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For the cost of 3 or 4 bags of premix cement you can build a great table. make a table out of plywood with heavy legs ( 4" trees work well ) Add a 3" rim to the table and fill with cement. Smooth the cement out as best you can and let dry slowly. It is best to keep the cement damp for a week or longer as it will make for stronger cement. When done you can cover with canvas. A heavy strong table will reduce the effort required when working clay as the table will nor move or react when working the clay.

I built mine 2'x4' and is 4" thick. I was smart and built it in place as it weighs more than 400 lbs.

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Just my opinion here ...

 

You are somewhat putting the cart ahead of the horse ... : - ) ... Because learning to throw is much easier in person then from videos, I would save your money right now to put towards your spring classes so maybe you can take more of them.

 

Buy a basic beginner pack of tools and explore your clay. Start with making some pinch pots, feel what the clay will and won't do. Grab a handful of clay and make a bowl without patting it smooth. Make small boxes. Make bowls using your hands and an old bowl you have around. Use the inside of it and the outside. Try making a few tiles.

 

Every time you do this you will be learning about clay and it will help you when you first sit down at the wheel. Just PLAY until you can get to a throwing class.

 

Every time you don't like what you make just recycle the clay ... Easy to just wrap it in a damp towel, put in plastic bag until soft again.

 

Welcome and good luck ... AND ... No worries, we like beginners here!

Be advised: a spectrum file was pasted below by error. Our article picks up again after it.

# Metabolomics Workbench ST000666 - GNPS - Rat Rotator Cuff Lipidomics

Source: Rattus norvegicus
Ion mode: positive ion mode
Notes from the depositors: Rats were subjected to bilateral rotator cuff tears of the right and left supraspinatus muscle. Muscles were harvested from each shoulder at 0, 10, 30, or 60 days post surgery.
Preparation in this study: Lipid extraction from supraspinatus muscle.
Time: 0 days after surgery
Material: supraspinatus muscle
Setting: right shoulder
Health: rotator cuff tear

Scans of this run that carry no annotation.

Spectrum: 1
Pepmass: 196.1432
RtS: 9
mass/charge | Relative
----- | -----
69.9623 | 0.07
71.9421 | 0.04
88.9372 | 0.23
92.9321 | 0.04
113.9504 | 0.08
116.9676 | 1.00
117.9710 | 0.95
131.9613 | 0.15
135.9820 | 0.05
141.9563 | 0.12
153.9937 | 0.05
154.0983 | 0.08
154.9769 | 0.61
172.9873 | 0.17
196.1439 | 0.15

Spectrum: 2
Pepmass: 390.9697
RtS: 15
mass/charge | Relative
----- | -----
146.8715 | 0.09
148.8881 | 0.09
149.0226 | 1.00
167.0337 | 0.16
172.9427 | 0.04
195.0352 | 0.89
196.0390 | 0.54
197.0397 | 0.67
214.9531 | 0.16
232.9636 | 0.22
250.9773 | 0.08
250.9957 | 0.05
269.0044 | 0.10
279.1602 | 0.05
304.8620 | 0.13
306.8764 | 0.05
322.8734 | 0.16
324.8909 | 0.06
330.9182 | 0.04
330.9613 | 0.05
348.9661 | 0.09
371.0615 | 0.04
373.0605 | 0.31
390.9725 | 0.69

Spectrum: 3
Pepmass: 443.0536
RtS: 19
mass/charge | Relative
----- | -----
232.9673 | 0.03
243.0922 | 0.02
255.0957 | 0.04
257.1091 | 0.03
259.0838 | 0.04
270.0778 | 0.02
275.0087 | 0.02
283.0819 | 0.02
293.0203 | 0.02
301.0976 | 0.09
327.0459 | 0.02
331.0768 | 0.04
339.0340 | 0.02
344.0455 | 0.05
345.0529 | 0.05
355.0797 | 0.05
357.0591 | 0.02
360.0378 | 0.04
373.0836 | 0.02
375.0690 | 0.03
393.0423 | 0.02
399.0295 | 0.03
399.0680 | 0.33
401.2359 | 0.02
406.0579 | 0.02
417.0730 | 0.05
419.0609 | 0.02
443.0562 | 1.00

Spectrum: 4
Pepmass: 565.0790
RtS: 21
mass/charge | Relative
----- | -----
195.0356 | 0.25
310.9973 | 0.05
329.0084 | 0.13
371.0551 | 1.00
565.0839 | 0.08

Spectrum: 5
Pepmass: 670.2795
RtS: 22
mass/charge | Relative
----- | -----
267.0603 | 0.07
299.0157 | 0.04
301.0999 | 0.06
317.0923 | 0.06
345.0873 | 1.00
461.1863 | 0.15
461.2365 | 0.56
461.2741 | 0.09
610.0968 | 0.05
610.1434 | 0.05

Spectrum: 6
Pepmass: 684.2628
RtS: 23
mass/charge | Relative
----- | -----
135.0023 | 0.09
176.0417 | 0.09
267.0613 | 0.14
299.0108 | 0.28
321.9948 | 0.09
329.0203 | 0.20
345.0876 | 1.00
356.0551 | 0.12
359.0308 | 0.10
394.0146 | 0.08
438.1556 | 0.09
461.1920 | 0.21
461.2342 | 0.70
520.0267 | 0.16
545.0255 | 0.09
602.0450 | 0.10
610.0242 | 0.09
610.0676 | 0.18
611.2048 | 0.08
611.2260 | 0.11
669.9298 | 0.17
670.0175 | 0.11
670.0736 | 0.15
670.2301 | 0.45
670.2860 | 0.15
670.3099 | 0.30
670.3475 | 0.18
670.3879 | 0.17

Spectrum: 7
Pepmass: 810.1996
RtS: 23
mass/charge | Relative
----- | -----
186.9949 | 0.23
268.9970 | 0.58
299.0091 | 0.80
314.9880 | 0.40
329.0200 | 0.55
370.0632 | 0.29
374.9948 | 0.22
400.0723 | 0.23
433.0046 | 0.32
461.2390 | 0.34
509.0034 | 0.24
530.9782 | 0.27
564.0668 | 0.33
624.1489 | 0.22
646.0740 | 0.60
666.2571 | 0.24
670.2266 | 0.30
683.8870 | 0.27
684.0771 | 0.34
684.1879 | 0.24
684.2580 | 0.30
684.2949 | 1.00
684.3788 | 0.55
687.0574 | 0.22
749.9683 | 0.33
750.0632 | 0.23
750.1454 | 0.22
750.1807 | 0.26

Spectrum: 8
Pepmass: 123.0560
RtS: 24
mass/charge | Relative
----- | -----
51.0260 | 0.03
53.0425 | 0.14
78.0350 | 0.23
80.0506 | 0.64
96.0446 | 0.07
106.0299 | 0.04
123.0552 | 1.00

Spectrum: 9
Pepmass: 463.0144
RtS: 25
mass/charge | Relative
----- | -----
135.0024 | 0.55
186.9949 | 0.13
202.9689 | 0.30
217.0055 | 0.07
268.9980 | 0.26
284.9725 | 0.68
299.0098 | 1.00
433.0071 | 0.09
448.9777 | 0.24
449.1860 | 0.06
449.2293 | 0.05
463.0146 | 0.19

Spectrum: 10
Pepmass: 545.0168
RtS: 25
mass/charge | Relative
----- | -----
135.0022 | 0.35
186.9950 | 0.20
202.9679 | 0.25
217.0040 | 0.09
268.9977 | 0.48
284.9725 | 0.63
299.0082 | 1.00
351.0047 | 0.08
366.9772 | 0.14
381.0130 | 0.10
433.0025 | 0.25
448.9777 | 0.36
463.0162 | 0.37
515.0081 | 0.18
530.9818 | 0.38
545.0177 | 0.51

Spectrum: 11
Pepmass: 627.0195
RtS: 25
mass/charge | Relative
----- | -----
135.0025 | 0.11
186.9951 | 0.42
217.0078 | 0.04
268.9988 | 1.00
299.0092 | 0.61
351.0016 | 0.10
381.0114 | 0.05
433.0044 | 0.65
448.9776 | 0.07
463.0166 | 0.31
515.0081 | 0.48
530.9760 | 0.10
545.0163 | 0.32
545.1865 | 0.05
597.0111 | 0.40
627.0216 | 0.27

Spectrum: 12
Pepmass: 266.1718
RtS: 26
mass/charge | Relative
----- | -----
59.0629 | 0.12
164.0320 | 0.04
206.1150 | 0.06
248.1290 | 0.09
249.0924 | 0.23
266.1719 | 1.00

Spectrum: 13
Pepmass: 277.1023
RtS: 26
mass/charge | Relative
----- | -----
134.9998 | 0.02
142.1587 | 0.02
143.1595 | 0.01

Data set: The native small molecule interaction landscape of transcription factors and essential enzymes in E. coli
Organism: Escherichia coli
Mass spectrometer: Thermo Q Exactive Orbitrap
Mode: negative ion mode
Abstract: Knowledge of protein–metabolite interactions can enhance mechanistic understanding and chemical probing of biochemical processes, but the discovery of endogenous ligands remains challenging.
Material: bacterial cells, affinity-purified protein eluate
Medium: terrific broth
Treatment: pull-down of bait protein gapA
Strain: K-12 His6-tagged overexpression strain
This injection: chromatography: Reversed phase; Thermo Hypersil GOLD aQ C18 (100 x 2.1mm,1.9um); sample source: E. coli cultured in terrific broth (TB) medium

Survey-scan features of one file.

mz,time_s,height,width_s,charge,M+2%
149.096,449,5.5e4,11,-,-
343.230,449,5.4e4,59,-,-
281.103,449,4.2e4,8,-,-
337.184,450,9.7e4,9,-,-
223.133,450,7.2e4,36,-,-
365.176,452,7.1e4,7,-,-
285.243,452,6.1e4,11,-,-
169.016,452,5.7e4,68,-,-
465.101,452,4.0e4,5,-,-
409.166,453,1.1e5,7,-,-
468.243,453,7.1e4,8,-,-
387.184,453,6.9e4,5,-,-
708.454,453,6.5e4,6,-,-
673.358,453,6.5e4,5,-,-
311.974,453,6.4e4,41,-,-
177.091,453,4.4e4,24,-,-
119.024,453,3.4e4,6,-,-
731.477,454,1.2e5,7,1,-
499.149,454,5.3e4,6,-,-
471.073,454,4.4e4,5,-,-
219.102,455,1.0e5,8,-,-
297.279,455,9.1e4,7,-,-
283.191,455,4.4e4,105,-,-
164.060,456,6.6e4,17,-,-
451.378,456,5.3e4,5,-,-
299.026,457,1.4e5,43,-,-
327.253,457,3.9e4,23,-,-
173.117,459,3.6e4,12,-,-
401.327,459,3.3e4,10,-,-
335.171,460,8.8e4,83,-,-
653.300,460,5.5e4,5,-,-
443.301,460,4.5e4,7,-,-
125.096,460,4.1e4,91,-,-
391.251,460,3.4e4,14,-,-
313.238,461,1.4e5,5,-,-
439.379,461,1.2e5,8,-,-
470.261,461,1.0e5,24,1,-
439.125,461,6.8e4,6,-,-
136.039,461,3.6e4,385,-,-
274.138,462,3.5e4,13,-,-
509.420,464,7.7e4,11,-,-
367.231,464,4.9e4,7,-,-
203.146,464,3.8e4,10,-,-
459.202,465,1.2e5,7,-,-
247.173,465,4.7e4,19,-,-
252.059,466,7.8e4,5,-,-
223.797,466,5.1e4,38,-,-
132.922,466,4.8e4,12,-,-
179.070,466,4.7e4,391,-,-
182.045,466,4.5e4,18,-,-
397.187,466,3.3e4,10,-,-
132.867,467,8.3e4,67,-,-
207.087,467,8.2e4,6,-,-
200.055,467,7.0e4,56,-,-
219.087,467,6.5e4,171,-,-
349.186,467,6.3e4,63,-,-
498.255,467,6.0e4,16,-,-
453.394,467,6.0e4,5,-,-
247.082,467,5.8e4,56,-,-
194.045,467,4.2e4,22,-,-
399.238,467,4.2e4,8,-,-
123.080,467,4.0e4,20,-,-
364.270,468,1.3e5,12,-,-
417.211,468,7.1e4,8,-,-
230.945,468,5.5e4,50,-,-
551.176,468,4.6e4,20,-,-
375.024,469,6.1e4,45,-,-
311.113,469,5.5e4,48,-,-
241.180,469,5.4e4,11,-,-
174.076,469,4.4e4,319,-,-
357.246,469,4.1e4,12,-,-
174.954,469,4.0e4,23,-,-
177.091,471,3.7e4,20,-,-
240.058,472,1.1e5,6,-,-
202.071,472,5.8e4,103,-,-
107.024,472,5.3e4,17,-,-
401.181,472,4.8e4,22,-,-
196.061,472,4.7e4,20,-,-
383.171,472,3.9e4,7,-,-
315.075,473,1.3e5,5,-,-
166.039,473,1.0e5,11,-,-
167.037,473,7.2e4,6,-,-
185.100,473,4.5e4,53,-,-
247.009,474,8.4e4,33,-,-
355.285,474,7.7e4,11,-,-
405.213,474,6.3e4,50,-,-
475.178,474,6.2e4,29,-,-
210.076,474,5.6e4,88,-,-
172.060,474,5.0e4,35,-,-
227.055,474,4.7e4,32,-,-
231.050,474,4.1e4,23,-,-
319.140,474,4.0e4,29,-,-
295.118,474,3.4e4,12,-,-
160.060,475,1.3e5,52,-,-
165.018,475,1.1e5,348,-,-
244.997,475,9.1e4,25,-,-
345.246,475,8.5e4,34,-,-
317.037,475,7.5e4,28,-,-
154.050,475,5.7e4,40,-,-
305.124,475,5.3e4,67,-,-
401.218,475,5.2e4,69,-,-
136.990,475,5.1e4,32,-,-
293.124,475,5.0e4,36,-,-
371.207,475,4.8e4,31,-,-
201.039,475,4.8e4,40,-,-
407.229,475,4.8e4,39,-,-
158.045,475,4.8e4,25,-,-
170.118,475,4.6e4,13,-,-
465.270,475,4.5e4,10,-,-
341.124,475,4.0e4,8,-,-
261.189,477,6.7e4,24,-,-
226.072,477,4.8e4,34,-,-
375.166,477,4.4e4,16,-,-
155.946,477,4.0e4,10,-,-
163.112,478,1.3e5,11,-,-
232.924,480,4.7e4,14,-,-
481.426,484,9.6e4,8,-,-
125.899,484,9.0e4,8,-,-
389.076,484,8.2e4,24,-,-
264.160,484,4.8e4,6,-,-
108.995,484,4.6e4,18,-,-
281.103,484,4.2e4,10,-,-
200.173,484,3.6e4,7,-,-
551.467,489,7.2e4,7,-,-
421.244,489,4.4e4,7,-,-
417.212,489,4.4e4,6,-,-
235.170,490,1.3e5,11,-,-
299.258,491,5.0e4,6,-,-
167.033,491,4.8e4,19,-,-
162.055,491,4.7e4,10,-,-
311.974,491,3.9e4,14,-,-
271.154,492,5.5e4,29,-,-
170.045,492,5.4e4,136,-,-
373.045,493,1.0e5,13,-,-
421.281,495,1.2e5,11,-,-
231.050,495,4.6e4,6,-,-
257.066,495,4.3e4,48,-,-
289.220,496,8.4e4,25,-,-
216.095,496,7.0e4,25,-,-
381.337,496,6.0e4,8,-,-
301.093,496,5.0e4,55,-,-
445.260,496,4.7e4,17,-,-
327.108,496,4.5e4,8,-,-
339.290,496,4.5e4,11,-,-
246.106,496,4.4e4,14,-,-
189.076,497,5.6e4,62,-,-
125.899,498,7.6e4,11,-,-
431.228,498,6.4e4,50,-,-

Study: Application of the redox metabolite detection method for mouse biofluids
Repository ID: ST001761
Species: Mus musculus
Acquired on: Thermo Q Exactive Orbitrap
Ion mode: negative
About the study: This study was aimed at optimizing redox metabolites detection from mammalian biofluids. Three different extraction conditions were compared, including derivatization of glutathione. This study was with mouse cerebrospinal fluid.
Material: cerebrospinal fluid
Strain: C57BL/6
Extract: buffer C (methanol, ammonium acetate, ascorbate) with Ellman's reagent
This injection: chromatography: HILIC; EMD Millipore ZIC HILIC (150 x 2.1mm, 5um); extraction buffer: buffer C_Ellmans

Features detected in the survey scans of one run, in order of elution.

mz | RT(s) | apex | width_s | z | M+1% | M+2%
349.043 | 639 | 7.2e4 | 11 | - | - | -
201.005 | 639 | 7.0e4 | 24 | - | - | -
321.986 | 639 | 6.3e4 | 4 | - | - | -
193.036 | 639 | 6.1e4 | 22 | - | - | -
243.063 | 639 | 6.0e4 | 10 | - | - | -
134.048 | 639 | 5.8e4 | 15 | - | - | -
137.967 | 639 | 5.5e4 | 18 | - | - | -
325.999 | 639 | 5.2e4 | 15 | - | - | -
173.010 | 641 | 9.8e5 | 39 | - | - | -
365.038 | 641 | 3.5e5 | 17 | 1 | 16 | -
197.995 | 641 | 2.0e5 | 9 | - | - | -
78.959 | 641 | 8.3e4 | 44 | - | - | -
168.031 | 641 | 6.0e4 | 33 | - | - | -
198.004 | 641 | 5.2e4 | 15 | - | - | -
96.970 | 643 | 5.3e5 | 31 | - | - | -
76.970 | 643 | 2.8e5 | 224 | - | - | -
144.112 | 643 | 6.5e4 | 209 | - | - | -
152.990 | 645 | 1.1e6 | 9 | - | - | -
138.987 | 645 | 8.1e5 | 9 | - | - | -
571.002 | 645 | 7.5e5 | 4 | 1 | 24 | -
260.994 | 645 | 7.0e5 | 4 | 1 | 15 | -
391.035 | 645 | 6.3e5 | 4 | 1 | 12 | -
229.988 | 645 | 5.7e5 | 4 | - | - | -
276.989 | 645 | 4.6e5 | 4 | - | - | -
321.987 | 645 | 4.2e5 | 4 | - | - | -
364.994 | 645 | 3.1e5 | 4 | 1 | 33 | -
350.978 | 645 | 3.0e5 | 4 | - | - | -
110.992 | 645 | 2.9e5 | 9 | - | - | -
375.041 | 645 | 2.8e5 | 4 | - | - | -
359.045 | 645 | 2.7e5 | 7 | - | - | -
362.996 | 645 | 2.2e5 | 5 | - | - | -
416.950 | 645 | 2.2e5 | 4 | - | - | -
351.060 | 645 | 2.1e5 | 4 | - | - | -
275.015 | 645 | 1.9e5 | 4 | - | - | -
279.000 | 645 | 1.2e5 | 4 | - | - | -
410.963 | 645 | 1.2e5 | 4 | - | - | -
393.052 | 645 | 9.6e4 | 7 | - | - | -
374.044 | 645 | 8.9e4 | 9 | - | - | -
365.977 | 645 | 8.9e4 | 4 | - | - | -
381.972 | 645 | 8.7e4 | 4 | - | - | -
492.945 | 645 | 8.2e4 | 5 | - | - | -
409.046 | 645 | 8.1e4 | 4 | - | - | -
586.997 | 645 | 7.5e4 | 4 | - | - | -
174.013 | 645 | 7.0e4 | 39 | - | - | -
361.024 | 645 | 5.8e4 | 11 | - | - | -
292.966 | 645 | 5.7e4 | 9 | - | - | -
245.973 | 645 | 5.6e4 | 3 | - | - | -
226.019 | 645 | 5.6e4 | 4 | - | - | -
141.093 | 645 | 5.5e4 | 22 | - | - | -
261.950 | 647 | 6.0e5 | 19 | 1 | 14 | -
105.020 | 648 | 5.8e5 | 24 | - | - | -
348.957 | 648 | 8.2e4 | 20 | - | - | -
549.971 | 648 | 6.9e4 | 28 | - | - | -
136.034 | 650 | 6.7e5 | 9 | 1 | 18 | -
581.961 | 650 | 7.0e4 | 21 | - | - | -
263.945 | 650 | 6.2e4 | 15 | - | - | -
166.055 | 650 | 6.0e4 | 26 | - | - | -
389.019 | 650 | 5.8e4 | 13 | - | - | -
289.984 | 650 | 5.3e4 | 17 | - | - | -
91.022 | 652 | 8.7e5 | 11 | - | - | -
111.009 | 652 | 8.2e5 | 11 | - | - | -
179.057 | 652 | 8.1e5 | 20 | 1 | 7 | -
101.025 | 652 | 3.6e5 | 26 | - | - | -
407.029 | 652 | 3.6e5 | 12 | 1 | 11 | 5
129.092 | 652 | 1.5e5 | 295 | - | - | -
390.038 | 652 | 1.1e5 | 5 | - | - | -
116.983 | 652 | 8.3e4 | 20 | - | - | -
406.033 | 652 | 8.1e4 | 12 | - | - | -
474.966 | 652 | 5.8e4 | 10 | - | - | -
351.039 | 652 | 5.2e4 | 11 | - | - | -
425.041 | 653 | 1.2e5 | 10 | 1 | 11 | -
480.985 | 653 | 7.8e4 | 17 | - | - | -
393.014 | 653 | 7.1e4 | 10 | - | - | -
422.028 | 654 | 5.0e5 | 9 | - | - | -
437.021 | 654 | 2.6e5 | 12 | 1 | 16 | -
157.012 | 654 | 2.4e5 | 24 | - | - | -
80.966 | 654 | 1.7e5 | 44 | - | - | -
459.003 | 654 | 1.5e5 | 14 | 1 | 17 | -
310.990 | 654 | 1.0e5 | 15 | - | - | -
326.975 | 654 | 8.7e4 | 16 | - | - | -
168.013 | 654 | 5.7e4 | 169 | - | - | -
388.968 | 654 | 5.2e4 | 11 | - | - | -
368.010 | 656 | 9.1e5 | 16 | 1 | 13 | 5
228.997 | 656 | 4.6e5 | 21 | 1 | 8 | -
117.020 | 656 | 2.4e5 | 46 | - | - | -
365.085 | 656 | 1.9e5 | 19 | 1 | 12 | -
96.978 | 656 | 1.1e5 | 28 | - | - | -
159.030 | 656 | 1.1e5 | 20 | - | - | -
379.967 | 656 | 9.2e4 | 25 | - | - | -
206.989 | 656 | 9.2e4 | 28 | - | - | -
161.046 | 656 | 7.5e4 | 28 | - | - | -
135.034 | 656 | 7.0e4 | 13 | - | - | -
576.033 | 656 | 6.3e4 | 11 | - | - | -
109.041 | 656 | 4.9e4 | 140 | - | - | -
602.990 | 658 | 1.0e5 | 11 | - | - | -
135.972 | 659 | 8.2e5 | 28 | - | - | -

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Hi I am a beginner too. I have been teaching myself the wheel for a year now. The wheel is difficult: I can get it to do somethings, but not necessarily what I was planning to do. Then there's clay : there are many different clays , they don't all do the same thing!

When I got my wheel, it came w a bunch of the tools people have mentioned. I would watch videos, then try to use the tool the same way. Sometimes it would work, but not always! Some clay would be ok thin, some not. Some dried fast, some warped.etc.

Buckets are a must! You need one for the piles of clay that didn't make it, then a wash up bucket which will also have reclaim in it as it settles, plus clean water for more clean up. Some clay is messier than others.

Scraping tools to manipulate the clay surface, but also to scrap the bat surface or canvas surface.

As for tools, since I am still discovering I reach for anything. My favorites might be useless to you depending on what we are trying to do, so investing in anything serious is not necessary until you figure out what will work for you.